"Suche Nullen" (Nietzsche, Götzendämmerung, 1888)

                  Comment


                  • Originally posted by Sam Flynn View Post
                    The term "Person Of Interest" was first used (NB: in American policing) in 1986, during the Green River murder investigation. It certainly didn't apply in the late 19th century.
                    Neither did the term "prime suspect" that didn't evolve until the 1930`s

                    But if people are going to refer to ripper suspects as prime suspects, then there is no reason why the term "person of interest should not be used in this context.

                    We are looking at a 130 year old crime from a modern day perspective, not what they did or didn't do back then, because we cannot change that.

                    The definition, interpretation, and understanding of both phrases is, based on what we know, can we today safely refer to Druitt a suspect, or is he a person of interest? All we have is the statement from MM, which everyone, and I do mean everyone has to accept is hearsay, and that's where it ends. Because we cant speculate on what it was, how reliable it was, where it came from, or what he did with it if anyhting?

                    We can however draw an inference as to its reliability based on when he got the information, bearing in mind he was not in the police at the time of the murders, all the errors in the MM, and the fact that there is no mention of Druitt as being a suspect by any of the many police officers involved in the case at the time or in the ensuing years.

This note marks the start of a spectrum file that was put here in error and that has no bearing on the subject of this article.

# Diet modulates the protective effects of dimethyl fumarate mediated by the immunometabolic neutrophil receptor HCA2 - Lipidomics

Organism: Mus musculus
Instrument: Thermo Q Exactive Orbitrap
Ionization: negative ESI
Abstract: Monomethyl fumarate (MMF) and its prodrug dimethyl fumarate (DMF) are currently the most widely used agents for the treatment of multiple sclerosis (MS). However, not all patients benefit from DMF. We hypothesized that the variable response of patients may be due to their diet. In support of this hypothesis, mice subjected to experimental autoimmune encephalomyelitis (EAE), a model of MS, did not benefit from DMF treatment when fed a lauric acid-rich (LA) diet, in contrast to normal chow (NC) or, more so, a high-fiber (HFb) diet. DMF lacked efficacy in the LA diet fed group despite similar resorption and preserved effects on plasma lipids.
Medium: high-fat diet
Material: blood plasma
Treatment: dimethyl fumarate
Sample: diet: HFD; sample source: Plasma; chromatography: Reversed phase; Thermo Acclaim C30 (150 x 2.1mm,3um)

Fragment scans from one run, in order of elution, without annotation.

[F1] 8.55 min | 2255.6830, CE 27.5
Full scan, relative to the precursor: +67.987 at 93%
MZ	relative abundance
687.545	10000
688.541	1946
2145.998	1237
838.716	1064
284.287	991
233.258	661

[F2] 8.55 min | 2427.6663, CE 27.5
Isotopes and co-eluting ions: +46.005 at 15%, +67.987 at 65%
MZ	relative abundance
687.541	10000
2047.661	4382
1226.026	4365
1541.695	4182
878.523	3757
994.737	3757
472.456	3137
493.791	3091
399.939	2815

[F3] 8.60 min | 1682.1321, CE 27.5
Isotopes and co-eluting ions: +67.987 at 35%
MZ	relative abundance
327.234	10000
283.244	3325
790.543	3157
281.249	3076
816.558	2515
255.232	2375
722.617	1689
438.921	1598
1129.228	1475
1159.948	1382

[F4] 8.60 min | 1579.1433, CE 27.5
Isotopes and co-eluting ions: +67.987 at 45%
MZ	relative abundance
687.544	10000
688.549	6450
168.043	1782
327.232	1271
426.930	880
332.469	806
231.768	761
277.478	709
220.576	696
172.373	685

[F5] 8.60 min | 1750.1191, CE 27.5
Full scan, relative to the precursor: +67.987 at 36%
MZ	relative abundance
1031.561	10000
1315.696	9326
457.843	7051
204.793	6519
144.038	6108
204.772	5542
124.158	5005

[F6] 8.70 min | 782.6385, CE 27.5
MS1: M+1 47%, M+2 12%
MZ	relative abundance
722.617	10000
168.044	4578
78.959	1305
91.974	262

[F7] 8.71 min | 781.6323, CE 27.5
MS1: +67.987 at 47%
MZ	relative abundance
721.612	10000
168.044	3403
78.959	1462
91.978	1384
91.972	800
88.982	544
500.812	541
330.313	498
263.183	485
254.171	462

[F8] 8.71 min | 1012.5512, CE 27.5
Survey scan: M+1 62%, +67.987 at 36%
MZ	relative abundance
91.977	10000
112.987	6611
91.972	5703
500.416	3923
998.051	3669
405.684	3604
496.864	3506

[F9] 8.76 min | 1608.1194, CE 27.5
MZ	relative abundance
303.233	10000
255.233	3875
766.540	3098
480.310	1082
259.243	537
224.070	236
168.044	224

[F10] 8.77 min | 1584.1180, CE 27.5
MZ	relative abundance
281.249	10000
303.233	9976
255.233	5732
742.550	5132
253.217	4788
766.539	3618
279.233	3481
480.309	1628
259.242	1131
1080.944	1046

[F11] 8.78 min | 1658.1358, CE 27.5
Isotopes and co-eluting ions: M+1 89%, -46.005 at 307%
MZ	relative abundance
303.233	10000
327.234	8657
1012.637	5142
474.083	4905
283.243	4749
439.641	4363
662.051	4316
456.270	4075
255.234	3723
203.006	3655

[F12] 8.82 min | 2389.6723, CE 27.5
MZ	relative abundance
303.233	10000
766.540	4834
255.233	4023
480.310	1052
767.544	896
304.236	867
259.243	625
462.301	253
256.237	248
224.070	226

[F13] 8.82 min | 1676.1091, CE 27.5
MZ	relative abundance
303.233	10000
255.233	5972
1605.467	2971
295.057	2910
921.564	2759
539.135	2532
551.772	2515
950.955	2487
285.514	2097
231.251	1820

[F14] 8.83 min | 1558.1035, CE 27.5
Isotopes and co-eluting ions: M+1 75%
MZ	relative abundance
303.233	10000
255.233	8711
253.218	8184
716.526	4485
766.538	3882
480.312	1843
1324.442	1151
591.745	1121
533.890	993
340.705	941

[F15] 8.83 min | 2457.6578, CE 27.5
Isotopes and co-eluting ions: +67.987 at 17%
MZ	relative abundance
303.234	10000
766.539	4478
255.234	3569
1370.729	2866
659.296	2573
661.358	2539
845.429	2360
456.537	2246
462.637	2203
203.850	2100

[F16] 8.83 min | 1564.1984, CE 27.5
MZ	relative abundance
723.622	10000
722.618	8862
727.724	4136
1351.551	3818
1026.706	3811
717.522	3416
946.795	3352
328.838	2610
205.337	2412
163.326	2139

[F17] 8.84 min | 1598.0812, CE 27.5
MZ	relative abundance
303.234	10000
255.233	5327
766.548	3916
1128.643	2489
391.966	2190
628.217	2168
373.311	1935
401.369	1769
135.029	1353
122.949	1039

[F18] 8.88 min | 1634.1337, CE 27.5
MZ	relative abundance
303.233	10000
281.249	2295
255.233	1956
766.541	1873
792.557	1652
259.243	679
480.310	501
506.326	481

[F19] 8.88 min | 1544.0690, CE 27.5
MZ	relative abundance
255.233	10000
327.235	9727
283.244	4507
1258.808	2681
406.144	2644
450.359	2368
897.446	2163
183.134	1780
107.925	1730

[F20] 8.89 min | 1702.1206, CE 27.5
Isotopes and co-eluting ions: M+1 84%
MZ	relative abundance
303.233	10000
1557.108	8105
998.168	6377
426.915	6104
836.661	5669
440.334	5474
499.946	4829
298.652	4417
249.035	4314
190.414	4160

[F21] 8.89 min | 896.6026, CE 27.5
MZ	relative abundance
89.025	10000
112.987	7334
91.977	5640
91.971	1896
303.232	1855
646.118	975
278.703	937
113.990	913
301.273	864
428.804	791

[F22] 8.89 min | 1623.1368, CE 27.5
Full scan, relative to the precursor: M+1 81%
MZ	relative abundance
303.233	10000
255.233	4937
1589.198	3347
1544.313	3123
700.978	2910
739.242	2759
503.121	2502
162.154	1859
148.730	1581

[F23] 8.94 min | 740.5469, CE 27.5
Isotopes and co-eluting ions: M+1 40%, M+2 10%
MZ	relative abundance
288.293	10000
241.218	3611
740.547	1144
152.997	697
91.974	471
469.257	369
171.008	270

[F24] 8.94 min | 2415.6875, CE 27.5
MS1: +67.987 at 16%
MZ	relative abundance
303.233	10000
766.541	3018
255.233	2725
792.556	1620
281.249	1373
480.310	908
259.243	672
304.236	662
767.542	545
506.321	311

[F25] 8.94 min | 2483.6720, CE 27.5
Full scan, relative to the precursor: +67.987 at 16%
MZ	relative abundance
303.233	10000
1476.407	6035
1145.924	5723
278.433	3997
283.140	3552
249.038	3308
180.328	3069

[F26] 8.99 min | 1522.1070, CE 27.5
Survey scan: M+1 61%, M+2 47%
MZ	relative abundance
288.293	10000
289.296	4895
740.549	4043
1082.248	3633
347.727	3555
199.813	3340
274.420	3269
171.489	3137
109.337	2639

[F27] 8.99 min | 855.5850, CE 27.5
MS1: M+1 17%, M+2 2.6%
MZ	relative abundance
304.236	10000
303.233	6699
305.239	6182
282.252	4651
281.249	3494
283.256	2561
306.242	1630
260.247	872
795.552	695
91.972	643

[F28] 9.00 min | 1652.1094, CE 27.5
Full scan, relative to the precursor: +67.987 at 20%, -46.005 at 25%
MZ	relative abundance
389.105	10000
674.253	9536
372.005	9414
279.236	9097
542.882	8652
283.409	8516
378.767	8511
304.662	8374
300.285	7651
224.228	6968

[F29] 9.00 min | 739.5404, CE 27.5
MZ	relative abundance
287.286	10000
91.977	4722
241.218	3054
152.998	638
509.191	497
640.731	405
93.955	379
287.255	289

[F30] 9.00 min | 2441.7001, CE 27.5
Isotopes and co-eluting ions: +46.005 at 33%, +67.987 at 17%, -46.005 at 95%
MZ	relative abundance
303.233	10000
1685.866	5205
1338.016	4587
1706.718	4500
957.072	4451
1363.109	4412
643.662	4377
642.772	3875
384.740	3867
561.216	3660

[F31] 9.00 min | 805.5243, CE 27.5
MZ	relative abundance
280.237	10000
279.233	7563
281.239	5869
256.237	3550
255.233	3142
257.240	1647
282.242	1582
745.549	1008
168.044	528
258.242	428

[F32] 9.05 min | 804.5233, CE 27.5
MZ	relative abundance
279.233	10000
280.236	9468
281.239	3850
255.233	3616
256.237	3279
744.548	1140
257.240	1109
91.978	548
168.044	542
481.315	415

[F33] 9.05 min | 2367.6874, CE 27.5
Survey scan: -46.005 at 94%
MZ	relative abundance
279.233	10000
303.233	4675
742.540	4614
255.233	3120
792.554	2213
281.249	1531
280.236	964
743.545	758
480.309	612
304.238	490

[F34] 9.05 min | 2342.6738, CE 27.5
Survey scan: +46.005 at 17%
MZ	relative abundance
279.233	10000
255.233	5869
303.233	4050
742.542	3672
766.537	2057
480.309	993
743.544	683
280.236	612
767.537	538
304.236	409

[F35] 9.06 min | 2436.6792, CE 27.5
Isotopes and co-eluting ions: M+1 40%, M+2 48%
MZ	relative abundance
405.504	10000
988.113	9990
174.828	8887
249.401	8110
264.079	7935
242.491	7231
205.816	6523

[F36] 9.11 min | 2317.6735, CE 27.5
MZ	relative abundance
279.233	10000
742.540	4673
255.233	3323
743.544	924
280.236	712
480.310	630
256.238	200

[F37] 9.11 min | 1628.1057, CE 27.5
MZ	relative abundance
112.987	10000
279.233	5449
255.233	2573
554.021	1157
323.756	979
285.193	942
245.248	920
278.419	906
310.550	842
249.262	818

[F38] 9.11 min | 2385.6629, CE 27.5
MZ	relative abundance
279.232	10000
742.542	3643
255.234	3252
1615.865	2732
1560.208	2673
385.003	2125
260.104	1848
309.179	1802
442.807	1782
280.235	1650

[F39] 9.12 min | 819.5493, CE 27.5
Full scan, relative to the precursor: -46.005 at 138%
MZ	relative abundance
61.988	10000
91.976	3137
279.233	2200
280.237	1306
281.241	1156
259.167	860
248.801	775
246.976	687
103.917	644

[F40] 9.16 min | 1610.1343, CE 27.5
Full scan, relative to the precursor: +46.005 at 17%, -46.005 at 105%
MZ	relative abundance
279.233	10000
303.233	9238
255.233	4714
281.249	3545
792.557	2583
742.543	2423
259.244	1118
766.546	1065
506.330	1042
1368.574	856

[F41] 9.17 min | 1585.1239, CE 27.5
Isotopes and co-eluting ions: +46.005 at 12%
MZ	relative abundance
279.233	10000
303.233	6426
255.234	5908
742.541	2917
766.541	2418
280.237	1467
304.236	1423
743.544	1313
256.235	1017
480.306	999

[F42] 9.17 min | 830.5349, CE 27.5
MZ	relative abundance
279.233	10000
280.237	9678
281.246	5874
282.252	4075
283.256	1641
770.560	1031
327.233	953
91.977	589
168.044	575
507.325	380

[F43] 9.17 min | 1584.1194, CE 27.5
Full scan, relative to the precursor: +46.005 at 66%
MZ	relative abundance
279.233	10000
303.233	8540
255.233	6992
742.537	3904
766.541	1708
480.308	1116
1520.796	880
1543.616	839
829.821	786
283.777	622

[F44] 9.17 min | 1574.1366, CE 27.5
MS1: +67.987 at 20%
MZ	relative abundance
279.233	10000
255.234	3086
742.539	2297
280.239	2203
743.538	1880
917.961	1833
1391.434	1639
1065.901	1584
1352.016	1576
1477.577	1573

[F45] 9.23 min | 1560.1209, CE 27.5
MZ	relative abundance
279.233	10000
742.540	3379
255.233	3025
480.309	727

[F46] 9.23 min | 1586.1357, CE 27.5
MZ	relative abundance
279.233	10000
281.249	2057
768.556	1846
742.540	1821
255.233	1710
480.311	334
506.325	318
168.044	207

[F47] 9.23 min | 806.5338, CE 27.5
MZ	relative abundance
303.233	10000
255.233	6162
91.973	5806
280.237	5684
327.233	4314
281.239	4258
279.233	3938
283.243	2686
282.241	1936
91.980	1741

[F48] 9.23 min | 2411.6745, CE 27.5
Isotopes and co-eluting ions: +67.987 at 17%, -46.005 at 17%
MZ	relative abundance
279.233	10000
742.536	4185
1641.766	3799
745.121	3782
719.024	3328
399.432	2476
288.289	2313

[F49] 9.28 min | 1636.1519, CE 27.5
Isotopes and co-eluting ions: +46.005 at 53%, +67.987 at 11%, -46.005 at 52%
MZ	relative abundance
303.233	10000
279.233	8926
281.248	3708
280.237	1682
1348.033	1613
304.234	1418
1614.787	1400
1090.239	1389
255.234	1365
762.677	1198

www.trevormarriott.co.uk

                    Comment


                    • Originally posted by JeffHamm View Post

                      Hi GUT,

                      Well, by the time they're in court they are now, as you say, the accused. Indeed, in the legal context, what matters if they are taken to court or not. The issue here, though, is that there's a lot of argument going on that seems to me to be entirely driven by people using the word suspect to refer to different underlying concepts. I agree, Druitt was clearly suspected by MacNaghten and that to me makes him a suspect in the context of these boards since he has not been shown to be innocent. Others seem to think that because there is no strong evidence to link him, and because the information in the MM is of an unknown quality (we don't know what the private information was specifically - and there are factual errors, etc), that he shouldn't be called a suspect despite being listed as one. That to me indicates different concepts are being talked about through a common word.